Florida law requires it.
There’s a variation of it in Arizona and Missouri, too.
Just what is “it”?
It’s the requirement that people receiving welfare and food stamps submit to random drug testing.
And if some state lawmakers’ efforts pay off, West Virginia could be on that list, too.
The Mountain State wouldn’t be alone though. More than 20 states across the nation are seeking to adopt stricter laws that would require public aid recipients to take drug tests.
The issue is even gaining ground in Washington, D.C., where U.S. Rep. Stephen Fincher, R-Tenn., has introduced a new version of the Welfare Integrity Act, which would require random drug testing to be performed on welfare recipients.
Closer to home, the bipartisan proposal in front of West Virginia lawmakers would impose random drug tests on welfare recipients and anyone getting an unemployment check. The proposal would stop a check going directly to the recipient after failing to come clean on a second test; the first positive test would direct a recipient to counseling.
The goal? Ultimately, the bill would prevent recipients from using tax dollars to buy drugs, helping curb the drug prevalence throughout the state. Plus, the measure takes steps to assure children in families where drugs have been detected won’t be denied money they need for essentials.
But officials are already voicing concerns that because the bill was assigned to three committees in the state Senate, it will be more difficult for it to reach the Senate floor for a vote. It first must go to the Health and Human Resources, chaired by Sen. Ron Stollings, D-Boone, a physician. From there it goes to Judiciary Chairman Corey Palumbo, D-Kanawha. The final stop is Finance Chairman Roman Prezioso, D-Marion.
We hope the bill moves through the committees without the hassles of what freshman Sen. Mitch Carmichael, R-Jackson, described as a slowdown tactic.
“It’s obviously a mechanism to delay consideration of it by the full body,” Carmichael said. “I’m disappointed that it’s triple referenced. However, let everybody have a full and open debate on it. Send it to as many committees as they want to, and let’s get it moving.”
He referenced “overwhelming” public support for the bill, and it’s no surprise.
Think about it. How many people working in the public sector are required to undergo some sort of random drug testing? And don’t stop there — even some privately owned companies require it. Countless people in this state — and nation — submit to random drug testing and prove they are drug free in order to continue working and earning a paycheck.
Why should it be different for those receiving public assistance?
And it wouldn’t stop there. In an effort to “lead by example,” the measure would provide random drug screens for members of the Legislature. Lawmakers who test positive for drugs would face the forfeiture of their pay.
We think it’s past time for West Virginia to enact a law of this type. We hope each committee member — including Marion County’s own Roman Prezioso, if the bill makes it that far — gives the bill the careful consideration it deserves.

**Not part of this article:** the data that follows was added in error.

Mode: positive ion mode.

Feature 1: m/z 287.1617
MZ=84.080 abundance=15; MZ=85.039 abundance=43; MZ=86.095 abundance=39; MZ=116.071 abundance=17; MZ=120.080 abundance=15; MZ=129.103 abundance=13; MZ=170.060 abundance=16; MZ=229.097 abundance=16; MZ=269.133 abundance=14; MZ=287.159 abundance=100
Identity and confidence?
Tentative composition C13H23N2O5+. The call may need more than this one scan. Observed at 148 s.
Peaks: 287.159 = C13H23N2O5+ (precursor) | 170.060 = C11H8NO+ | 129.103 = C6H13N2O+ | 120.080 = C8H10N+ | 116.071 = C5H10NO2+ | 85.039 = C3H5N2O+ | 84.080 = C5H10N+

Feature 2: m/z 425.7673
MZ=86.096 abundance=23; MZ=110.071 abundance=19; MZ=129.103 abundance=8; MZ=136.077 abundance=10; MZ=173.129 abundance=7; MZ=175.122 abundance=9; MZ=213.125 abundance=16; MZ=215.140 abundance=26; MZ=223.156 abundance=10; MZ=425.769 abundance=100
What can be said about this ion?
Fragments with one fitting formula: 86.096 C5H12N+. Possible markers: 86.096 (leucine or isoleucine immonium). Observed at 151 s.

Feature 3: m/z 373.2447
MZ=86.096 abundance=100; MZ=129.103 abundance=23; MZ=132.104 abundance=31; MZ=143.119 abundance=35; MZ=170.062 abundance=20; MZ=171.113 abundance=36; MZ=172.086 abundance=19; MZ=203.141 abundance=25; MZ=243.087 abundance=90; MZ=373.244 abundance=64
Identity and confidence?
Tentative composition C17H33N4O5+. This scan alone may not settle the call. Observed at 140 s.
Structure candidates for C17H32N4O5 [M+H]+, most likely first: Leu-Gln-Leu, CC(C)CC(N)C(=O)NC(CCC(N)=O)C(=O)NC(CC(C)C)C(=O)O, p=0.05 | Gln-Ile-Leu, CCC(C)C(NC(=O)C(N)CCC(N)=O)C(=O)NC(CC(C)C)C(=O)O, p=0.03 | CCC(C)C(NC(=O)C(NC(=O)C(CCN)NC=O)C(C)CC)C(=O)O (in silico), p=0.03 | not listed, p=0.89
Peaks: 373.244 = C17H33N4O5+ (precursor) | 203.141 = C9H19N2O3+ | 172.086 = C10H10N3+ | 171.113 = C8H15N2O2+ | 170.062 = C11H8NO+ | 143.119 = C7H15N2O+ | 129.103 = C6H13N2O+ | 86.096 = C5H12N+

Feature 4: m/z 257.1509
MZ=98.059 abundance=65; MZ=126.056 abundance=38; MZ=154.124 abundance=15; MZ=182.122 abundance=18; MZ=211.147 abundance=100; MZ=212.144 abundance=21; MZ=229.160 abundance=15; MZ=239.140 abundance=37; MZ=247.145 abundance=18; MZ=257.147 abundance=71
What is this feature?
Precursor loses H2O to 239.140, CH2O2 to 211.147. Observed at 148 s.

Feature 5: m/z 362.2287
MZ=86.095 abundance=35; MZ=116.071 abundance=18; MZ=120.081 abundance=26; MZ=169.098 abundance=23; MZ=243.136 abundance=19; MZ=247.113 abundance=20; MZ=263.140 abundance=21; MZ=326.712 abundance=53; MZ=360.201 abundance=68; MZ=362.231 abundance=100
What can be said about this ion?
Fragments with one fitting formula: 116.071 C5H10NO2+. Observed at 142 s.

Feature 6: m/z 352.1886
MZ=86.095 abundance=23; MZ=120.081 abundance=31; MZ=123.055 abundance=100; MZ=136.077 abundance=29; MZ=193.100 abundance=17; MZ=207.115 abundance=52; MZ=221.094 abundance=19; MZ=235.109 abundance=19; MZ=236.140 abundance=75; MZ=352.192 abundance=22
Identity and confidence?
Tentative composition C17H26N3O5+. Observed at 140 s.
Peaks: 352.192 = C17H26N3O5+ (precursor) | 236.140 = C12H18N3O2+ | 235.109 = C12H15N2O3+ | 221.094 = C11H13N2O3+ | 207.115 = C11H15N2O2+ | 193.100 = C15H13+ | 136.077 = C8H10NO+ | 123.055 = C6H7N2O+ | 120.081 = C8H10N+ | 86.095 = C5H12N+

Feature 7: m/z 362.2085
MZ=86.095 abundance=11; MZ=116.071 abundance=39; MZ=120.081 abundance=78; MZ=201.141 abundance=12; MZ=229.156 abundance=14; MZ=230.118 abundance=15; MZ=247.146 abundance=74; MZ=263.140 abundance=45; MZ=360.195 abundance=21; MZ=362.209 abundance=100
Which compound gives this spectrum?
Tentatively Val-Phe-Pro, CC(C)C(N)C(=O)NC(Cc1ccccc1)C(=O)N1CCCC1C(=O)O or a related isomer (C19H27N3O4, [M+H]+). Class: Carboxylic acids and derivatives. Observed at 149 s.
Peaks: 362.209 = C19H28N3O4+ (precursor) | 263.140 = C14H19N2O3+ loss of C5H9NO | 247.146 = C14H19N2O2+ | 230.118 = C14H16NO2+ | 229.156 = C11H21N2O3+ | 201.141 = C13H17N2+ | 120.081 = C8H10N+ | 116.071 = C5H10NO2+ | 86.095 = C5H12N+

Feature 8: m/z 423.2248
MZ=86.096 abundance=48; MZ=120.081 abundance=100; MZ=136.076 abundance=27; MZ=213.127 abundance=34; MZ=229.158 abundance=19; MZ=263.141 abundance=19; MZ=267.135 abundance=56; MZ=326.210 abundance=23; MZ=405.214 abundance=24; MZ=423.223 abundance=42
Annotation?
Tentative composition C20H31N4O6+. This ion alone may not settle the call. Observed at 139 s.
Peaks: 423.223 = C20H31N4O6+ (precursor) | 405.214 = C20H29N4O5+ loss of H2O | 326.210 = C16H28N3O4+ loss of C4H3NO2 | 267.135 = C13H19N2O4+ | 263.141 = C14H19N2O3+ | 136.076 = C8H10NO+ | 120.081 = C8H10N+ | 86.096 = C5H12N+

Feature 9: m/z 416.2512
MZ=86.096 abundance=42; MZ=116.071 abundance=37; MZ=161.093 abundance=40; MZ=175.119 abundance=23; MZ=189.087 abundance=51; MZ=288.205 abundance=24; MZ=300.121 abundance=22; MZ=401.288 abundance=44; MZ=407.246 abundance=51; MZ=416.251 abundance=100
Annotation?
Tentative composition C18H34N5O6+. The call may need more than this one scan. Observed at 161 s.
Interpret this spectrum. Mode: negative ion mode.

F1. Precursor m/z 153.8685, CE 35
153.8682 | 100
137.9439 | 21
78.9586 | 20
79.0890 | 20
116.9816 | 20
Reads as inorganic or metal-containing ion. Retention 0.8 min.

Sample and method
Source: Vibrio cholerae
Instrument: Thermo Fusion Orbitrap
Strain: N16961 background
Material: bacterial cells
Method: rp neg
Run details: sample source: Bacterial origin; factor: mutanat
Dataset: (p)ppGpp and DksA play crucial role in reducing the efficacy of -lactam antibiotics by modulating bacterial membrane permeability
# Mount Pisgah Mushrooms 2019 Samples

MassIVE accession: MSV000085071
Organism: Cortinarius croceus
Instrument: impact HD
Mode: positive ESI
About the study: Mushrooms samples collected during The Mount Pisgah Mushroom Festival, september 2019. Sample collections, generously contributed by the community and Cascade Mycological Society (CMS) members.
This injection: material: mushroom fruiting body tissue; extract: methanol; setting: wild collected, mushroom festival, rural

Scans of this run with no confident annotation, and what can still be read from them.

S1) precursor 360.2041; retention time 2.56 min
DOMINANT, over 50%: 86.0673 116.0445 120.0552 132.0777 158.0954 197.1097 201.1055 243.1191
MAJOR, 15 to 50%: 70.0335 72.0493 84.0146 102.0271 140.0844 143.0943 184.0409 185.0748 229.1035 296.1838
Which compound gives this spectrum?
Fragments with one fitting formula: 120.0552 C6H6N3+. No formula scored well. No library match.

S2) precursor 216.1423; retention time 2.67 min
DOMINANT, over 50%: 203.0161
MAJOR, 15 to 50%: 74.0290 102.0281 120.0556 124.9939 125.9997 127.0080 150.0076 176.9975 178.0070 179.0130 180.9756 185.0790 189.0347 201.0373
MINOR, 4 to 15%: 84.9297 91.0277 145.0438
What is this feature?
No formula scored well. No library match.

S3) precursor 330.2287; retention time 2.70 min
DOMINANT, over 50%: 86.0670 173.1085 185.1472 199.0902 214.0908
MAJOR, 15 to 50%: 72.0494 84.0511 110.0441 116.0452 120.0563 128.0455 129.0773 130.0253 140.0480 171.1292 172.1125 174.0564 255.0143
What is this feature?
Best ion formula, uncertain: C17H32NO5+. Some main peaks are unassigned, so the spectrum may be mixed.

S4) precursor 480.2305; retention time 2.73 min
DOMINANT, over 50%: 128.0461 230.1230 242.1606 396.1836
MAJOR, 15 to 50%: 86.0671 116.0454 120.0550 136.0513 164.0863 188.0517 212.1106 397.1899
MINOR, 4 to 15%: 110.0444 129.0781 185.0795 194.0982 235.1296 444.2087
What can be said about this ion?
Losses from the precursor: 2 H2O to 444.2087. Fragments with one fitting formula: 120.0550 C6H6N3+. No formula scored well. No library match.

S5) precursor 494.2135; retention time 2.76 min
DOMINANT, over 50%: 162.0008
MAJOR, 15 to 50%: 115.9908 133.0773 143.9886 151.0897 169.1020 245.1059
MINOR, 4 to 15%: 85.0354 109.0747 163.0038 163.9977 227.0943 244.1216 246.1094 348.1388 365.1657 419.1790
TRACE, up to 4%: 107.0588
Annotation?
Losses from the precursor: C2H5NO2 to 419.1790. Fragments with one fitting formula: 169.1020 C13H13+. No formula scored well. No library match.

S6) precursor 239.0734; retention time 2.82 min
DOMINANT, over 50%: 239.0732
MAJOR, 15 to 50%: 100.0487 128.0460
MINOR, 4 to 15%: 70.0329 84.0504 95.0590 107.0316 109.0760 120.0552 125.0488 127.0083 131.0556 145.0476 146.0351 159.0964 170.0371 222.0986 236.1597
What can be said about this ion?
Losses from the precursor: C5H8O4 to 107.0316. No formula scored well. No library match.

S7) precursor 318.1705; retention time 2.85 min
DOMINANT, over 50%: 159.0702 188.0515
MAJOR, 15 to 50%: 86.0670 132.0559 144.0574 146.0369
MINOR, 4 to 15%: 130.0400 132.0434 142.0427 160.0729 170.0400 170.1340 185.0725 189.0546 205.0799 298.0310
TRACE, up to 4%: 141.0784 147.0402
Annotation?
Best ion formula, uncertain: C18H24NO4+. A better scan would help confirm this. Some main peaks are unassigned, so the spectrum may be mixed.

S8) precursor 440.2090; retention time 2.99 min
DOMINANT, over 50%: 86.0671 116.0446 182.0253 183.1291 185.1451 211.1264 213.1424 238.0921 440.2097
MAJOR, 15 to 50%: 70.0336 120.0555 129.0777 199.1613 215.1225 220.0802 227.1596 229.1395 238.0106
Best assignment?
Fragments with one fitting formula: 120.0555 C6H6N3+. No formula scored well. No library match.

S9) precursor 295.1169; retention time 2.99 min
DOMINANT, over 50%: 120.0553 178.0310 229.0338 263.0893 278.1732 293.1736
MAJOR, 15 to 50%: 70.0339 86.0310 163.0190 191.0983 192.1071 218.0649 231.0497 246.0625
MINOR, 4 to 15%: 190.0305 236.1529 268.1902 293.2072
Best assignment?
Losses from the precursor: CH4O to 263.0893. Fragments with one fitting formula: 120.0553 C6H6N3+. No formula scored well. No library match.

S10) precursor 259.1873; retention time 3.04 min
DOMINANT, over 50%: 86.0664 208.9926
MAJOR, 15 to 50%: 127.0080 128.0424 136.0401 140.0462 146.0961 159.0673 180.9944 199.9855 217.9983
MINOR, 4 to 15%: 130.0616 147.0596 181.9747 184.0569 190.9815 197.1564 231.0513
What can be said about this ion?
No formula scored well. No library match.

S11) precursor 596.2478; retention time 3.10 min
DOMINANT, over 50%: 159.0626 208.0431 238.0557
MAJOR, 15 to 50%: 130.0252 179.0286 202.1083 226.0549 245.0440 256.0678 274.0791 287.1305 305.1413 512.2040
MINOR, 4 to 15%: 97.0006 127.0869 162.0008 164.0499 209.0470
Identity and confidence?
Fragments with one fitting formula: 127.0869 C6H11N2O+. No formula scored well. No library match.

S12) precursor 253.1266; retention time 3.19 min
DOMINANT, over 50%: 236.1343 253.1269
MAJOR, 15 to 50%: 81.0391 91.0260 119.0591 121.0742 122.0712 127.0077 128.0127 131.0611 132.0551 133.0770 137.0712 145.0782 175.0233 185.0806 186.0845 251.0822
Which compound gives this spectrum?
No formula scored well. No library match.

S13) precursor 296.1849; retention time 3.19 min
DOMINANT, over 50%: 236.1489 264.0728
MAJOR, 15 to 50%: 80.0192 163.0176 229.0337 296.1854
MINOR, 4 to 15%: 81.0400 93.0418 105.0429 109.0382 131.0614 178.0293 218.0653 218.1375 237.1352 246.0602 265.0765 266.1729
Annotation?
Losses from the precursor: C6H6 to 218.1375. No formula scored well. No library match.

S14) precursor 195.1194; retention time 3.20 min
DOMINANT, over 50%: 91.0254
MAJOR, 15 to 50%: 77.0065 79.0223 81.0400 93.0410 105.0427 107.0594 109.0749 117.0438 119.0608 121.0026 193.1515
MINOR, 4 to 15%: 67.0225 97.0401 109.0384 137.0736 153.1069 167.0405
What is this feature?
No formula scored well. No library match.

Passing this bill is a chance for the state to lead by example as well.
Florida law requires it.
Miner’s Day: Recognize contributions and sacrifice
We must always recognize the contributions and sacrifice of our nation’s miners.
That’s a message being reinforced today, the fourth annual National Miner’s Day.
The observance was the dream of Fairmont artist Creed Holden, a Doddridge County native who moved to Marion County to attend Fairmont State.
United Way’s success string can continue with county’s generosity
One hundred and five thousand dollars.
That’s how much the United Way needs to reach its 2013-14 goal.
That goal is $425,000. And it’s a goal that has been topped only once here in Marion County. A total of $320,000 has been collected thus far, and that figure is impressive.
Renovations, improvements key steps to safer schools
In the nearly 12 months since the horrific shooting of 20 innocent students and six staff members at an elementary school in Connecticut, school security has remained an important issue.
Should Black Friday start on Thanksgiving?
George Takei, once just a character actor on a hokey 1960s television show, has found a new life as a social media guru. A very unlikely one.
Giving people of county help bring magic to holiday season
We want to simply say thank you to the people of Marion County.
Dealing with local small businesses is win-win option to strongly consider
With Thanksgiving in the past, the thoughts of shoppers are now on Christmas.
Black Friday and Cyber Monday have become common terms for big shopping days as consumers rush to purchase those special gifts for loved ones.
Pondering our precious blessings on Thanksgiving
We have reached another season and the celebrated day of Thanksgiving.
Safe driving critical during busy holiday travel season
Many of our readers will be going over a river and through the woods to Grandmother’s house this holiday. And whether it be a couple of exits or a couple of states away, there will be some time spent driving to Grandma’s.
Generosity can make this Friday’s Christmas Toy Shop biggest, best in its five-year history
Every child deserves a good Christmas.
That’s the philosophy that led to the first Christmas Toy Shop on “Black Friday,” the day after Thanksgiving, in 2009.
Ready for some robust Christmas shopping?
Well, Christmas is coming, and the goose is getting fat.
Maybe not too fat. The goose may be a little thin these days. With all that’s going on right now — recovering from a government shutdown, furloughs, a budget battle — people don’t really feel good about the economy. And when people don’t feel good about the economy, retailers worry.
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- Miner’s Day: Recognize contributions and sacrifice